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Cooking with seawater?

ipsedixit May 21, 2011 12:08 PM

I've always heard about the virtues of cooking crustaceans (like lobster, crab, etc.) in seawater.

I've heard the same about things like corn, potatoes, and some vegetables, esp. carrots.

Other things I've learned are big no-no's, like pasta, but apparently rice is OK (sometimes).

I've even heard that cooking beans in seawater reduces cooking time and requires no soaking (assuming you are a "soaker" to begin with).

Some people even tell me that poaching (yes, poaching!) fish like salmon and halibut in seawater is the only way to go.

So, do you cook with seawater? And, if so, how?

I got this "free" coupon (from a company I will not name to avoid free advertising) burning a hole in my pocket to try a few liters of "organic" seawater. Wondering if it's worth the trouble ...

Thanks all.

  1. MGZ May 21, 2011 12:36 PM

    I have used ocean water to steam or boil lobsters (many times), crabs, and clams (I retrieve it myself - which resulted in a pretty funny Christmas Eve morning once). I have had oysters steamed in Chesapeake Bay water as well. I've enjoyed the results each time.

    1. g
      grangie angie May 21, 2011 12:38 PM

      "Organic" ? seawater?

      3 Replies
      1. re: grangie angie
        ipsedixit May 21, 2011 12:41 PM

        Not only organic, but apparently "harvested" ... who would've thunk it.

        1. re: ipsedixit
          MGZ May 21, 2011 12:52 PM

          I harvest mine. In repurposed containers.

          (It involves wading into the Atlantic with gallon spring water jugs.)

          1. re: MGZ
            MGZ May 21, 2011 12:56 PM

            Although, come to think about it, I've also paddled out on a surfboard to get it (it has to be "harvested" outside the break). I suppose I could call that "using environmentally-friendly vehicles."

      2. paulj May 21, 2011 01:11 PM

        Why don't you make your own simulated sea water - just dissolve 35g of salt (sea salt if you care) in a liter of fresh water (or to be picky 965g of pure water)?

        http://en.wikipedia.org/wiki/File:Sea...

        12 Replies
        1. re: paulj
          ipsedixit May 21, 2011 01:18 PM

          There are minerals (supposedly) in fresh sea water that cannot be replicated with just combining salt and water, even sea salt and water.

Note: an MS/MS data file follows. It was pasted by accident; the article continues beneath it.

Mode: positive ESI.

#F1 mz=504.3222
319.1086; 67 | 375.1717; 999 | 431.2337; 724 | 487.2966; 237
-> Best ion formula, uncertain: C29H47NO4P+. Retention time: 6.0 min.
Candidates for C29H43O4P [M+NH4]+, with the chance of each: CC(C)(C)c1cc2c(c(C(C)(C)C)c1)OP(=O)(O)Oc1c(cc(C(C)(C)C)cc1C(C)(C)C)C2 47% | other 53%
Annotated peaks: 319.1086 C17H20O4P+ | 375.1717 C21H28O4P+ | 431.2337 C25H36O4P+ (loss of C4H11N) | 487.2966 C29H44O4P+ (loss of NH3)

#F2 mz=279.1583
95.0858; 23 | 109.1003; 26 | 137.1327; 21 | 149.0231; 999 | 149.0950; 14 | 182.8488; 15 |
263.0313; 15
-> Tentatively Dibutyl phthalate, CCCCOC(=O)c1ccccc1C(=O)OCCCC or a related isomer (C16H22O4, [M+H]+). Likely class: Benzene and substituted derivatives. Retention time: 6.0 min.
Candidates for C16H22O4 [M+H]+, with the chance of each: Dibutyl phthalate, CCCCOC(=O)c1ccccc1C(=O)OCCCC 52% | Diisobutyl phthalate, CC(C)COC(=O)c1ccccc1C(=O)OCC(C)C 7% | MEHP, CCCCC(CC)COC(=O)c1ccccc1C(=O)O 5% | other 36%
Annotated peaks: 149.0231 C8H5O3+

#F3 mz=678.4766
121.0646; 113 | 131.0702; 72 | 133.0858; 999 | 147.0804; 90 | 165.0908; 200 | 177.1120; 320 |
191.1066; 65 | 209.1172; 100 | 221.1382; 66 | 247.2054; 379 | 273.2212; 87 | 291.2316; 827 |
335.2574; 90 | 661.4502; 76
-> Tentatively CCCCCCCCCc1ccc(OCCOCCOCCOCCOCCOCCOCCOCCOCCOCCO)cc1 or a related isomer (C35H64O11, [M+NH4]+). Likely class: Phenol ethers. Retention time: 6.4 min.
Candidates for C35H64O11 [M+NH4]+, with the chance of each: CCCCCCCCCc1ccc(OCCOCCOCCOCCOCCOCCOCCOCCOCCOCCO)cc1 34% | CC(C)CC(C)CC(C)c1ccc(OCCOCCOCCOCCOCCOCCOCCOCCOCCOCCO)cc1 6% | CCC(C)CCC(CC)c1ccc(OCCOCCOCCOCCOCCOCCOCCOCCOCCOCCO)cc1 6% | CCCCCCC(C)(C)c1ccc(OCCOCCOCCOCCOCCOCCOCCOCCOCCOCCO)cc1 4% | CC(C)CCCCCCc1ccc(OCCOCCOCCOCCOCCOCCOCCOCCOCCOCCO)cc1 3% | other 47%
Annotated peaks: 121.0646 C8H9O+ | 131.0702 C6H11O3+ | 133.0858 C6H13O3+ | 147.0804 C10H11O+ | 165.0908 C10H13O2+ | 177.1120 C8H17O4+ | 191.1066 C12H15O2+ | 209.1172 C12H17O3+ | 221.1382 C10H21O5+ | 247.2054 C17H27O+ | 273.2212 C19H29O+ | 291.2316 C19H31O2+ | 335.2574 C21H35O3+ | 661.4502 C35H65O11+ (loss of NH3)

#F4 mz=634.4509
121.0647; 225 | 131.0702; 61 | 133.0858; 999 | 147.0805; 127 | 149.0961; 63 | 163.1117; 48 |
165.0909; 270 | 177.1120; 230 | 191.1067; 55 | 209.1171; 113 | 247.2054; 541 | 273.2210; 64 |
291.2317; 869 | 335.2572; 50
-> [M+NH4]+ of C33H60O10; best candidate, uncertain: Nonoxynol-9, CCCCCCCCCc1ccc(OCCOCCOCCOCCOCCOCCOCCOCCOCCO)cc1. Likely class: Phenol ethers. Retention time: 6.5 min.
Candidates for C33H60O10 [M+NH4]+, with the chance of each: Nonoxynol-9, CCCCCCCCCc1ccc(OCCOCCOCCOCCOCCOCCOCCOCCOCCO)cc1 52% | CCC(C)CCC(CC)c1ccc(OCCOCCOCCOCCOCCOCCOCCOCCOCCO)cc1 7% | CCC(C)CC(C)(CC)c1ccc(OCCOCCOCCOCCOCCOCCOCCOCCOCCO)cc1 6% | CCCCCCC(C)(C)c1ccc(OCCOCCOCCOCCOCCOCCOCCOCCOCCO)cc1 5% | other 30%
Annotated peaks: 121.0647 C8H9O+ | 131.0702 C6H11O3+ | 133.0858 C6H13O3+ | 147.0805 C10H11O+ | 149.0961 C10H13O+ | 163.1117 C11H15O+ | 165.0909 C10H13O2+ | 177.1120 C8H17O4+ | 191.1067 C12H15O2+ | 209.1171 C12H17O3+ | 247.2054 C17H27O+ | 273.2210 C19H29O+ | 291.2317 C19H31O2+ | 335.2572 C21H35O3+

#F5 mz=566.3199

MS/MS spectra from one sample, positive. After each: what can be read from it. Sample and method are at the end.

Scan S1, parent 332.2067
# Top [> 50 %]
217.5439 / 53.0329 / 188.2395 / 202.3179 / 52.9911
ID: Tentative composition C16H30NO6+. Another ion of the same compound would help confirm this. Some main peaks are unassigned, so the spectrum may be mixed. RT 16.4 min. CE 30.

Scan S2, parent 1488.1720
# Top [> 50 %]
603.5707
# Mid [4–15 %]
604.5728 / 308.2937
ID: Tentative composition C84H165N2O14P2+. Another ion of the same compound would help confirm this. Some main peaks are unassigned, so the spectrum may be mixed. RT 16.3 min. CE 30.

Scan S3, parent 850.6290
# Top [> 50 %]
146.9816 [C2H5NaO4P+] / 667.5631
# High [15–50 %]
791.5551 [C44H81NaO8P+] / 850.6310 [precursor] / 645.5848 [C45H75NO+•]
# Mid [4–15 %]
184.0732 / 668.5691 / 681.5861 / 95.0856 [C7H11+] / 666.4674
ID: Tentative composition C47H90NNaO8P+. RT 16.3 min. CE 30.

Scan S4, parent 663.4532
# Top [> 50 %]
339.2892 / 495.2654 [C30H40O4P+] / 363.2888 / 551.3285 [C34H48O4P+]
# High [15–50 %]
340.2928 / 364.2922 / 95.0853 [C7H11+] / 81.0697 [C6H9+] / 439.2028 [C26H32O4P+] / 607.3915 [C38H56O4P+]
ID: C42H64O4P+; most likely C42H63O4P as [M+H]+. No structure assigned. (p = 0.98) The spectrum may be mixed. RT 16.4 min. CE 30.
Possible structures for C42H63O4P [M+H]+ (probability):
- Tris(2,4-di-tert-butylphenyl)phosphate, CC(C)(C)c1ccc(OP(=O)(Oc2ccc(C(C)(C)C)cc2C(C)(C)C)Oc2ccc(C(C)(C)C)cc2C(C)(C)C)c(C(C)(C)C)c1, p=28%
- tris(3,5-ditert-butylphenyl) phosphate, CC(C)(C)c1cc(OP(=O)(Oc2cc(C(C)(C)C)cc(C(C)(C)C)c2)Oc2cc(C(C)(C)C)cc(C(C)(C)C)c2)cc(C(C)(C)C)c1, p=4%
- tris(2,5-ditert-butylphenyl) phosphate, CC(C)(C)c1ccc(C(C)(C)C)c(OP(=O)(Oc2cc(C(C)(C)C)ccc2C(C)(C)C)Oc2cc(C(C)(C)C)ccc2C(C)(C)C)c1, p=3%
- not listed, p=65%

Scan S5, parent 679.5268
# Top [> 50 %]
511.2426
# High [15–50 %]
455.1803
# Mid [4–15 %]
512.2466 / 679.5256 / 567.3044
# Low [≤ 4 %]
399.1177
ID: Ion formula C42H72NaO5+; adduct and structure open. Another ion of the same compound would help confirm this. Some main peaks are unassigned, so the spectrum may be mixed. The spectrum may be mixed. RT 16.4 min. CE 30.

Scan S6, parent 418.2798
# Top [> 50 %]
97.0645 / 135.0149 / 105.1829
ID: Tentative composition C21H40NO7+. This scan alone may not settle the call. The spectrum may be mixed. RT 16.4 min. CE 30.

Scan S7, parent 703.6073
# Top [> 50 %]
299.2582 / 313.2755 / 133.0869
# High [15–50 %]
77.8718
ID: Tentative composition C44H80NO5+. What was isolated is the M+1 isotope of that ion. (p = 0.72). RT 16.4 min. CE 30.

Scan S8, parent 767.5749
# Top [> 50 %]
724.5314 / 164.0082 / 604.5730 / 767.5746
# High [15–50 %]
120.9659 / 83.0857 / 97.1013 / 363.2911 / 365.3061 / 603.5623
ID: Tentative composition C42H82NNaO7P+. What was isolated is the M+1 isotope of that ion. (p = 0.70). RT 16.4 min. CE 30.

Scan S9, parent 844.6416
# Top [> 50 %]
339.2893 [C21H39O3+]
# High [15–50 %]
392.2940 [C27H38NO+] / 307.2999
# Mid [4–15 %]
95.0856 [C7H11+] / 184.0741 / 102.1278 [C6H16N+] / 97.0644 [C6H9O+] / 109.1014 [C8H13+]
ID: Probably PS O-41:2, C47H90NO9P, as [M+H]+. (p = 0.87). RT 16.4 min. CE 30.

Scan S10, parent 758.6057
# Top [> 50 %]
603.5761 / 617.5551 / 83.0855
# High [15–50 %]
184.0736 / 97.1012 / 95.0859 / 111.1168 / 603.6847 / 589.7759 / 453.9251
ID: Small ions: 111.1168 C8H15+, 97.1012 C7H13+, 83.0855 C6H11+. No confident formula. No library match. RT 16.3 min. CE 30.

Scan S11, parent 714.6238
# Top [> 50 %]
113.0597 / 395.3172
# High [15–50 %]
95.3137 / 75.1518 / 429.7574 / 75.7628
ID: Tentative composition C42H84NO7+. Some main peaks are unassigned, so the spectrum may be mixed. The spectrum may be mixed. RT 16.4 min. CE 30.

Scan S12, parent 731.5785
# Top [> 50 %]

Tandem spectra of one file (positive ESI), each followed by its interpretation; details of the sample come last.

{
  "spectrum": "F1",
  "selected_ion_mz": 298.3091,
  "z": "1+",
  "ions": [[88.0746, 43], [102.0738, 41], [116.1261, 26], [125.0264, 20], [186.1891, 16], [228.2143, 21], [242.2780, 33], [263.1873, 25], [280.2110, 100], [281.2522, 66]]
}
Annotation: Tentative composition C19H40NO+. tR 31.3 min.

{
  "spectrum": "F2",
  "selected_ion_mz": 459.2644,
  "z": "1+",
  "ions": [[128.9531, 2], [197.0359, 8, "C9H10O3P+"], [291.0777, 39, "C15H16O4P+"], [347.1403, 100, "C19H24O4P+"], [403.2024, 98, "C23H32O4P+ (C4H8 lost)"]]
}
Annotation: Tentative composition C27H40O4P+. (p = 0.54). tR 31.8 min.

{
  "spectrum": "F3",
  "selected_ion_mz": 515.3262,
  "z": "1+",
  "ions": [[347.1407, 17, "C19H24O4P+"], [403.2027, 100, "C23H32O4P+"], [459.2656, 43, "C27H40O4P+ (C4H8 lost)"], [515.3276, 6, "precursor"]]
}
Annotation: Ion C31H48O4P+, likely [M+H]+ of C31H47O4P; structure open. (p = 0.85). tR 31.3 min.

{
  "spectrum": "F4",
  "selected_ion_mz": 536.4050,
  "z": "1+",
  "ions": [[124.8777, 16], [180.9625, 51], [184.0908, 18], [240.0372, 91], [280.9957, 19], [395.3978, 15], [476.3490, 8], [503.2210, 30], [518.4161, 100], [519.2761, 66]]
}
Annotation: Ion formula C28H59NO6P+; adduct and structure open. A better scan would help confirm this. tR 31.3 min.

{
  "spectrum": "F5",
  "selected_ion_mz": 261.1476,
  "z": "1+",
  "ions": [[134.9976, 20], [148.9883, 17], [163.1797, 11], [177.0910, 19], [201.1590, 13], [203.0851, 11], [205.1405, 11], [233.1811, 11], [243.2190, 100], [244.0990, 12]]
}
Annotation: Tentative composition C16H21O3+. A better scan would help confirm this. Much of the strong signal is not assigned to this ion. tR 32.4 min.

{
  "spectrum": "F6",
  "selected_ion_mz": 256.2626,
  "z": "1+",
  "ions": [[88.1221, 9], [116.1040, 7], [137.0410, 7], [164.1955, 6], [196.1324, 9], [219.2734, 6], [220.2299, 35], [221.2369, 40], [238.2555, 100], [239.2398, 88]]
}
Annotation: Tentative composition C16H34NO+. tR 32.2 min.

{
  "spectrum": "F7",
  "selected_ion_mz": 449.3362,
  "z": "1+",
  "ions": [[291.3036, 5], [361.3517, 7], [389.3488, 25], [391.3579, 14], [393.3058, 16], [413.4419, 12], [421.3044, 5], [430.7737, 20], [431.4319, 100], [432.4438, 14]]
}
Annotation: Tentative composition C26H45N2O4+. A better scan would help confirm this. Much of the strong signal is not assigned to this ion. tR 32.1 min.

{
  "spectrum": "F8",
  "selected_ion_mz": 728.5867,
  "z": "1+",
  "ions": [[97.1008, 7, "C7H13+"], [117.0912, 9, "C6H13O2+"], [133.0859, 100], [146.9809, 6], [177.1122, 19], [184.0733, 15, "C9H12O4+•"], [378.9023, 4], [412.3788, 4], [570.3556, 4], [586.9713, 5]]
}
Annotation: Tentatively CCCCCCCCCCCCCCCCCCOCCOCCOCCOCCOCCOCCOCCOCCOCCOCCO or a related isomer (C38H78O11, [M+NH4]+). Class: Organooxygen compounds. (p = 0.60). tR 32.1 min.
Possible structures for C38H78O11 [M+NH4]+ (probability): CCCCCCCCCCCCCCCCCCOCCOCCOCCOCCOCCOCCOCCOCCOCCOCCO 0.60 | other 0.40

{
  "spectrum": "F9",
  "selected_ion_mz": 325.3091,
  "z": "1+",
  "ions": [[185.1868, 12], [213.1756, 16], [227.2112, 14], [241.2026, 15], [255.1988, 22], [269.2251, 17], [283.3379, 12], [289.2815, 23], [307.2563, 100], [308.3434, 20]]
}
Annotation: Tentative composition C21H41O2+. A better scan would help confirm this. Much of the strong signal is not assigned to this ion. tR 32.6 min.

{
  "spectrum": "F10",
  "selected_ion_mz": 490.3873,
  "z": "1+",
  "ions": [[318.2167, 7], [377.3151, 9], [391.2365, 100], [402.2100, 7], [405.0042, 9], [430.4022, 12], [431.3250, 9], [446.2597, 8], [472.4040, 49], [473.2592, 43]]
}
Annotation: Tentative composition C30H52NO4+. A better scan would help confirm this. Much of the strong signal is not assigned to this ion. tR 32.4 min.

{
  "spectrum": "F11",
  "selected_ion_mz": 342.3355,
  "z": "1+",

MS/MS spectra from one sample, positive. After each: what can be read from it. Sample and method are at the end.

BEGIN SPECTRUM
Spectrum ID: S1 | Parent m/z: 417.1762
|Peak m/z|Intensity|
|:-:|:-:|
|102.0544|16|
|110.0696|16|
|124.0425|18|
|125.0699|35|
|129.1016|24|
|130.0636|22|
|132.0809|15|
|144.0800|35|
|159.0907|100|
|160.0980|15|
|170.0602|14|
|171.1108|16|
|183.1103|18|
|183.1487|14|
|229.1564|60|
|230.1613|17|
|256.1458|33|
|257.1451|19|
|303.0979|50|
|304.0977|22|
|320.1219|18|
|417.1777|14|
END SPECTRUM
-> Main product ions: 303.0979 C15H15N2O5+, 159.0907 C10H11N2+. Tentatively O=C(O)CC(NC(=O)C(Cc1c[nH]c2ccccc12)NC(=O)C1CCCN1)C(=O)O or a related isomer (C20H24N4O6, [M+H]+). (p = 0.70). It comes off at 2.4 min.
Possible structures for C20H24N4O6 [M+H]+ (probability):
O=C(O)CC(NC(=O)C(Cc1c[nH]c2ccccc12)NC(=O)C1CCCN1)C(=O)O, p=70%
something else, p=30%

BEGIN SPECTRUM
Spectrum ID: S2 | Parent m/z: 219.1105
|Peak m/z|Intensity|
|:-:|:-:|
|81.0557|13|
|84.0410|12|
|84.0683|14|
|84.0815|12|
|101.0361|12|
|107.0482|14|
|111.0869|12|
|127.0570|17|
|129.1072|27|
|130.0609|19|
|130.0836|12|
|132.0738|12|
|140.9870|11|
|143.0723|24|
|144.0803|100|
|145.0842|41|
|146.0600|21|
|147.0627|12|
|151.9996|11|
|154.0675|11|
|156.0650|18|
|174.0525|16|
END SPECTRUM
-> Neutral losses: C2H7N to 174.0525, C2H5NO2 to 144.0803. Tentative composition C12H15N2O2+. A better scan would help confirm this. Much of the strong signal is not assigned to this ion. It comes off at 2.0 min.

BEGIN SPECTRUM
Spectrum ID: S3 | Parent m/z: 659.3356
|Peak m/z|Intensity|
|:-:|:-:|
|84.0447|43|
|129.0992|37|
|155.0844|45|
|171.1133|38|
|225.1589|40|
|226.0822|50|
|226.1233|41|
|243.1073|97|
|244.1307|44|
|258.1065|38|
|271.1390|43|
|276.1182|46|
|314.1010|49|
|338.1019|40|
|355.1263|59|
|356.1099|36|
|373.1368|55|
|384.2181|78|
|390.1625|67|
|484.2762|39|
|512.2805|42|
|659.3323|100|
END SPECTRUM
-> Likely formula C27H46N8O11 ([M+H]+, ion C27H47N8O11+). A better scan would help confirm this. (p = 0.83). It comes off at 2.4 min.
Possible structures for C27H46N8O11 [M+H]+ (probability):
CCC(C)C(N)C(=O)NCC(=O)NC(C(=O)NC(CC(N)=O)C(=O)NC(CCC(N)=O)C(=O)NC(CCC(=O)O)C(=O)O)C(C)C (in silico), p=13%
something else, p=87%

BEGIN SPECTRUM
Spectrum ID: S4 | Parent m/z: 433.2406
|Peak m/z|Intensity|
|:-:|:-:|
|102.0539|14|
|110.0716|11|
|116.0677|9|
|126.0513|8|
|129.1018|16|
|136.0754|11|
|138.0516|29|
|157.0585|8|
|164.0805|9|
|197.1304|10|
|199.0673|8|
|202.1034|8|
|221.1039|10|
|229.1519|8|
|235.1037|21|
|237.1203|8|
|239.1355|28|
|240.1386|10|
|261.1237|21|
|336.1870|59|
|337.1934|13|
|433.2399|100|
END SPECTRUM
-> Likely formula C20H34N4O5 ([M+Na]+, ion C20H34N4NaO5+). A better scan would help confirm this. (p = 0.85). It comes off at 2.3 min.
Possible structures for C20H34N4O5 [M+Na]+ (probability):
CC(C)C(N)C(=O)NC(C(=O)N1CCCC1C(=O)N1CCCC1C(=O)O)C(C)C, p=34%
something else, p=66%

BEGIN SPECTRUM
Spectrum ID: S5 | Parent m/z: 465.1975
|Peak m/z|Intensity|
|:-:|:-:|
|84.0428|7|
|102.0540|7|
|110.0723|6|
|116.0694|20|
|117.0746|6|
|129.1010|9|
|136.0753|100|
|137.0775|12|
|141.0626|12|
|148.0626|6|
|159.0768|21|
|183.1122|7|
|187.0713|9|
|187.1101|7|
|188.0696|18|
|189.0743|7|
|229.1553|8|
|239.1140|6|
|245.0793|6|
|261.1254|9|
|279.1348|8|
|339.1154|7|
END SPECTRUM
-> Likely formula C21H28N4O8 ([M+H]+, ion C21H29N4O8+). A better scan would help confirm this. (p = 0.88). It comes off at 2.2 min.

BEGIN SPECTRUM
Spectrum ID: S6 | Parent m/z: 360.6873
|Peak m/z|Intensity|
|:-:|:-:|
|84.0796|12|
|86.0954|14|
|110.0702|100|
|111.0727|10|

1. re: ipsedixit
            paulj May 21, 2011 02:50 PM

            One issue is overall saltiness of the water - will it leave your food too salty or not.

            Another is the minerals that are not in salt. According to the figure I linked, sulfate and magnesium are the two largest components after sodium chloride. Are those present in sea salt? If not, why? If sea salt is produced by evaporating sea water, shouldn't its composition match the ion mix in the water?

            I found one source that claimed magnesium strengthens cell walls, and thus prolongs the cooking time of vegetables like potatoes. They note that calcium is added to canned foods like tomatoes to improve texture. Magnesium has similar effect.

            1. re: paulj
              MGZ May 22, 2011 04:48 AM

              There is organic material suspended in the oceans' waters. It affects the taste of the water as well. The smell of the ocean alone helps illustrate what I mean.

              In a more romantic sense, I'd rather think of it in a "whole is greater than the sum of its parts" way.

            2. re: ipsedixit
              alanbarnes May 21, 2011 08:08 PM

              Sea salt is seawater with the water evaporated. Any minerals that are so volatile that they evaporate with the water are probably something I don't want in my diet.

              That said, all sea salts are not alike. The mineral content of the water on the salt flats at the south end of San Francisco Bay is different than what you find near the red clay cliffs of Maui or off the beaches of Normandy. If you want Norman seawater, you'd better use Norman sea salt. Otherwise, I can't imagine a difference.

              1. re: ipsedixit
                scubadoo97 May 21, 2011 09:08 PM

                They do sell a product called instant ocean for making salt water for reef tanks. It has the minerals and trace elements that are naturally found in sea water.

              2. re: paulj
                MGZ May 21, 2011 01:21 PM

                Salted water does not taste the same as ocean water. I don't know if it matters in the overall preparation, but there is a different flavor to it.

                1. re: MGZ
                  ipsedixit May 21, 2011 01:24 PM

                  Do you worry about the supposed "pollution" off the shores of NJ when using seawater? I'm not so much concerned for things like lobster, crab, shrimp, etc., but what about veggies or potatoes?

                  1. re: ipsedixit
                    MGZ May 21, 2011 01:33 PM

                    Not really, though I wouldn't do it the day after a heavy rain (I don't get in much, or for long, on such days either).

                    1. re: MGZ
                      ipsedixit May 21, 2011 02:24 PM

                      I wonder if I could run my "straight-from-the-ocean" seawater through a Brita filter or something. Or would take away all the "sea flavor" ....

                      1. re: ipsedixit
                        MGZ May 22, 2011 04:40 AM

                        I think that would defeat the purpose.

                        1. re: MGZ
                          ipsedixit May 22, 2011 11:47 AM

                          Yeah, you're probably right.

                    2. re: ipsedixit
                      MGZ May 22, 2011 05:35 AM

                      My Dad recalls that I would cook corn with the lobster water years ago. I had forgotten (beer), as I have been grilling corn for so long now.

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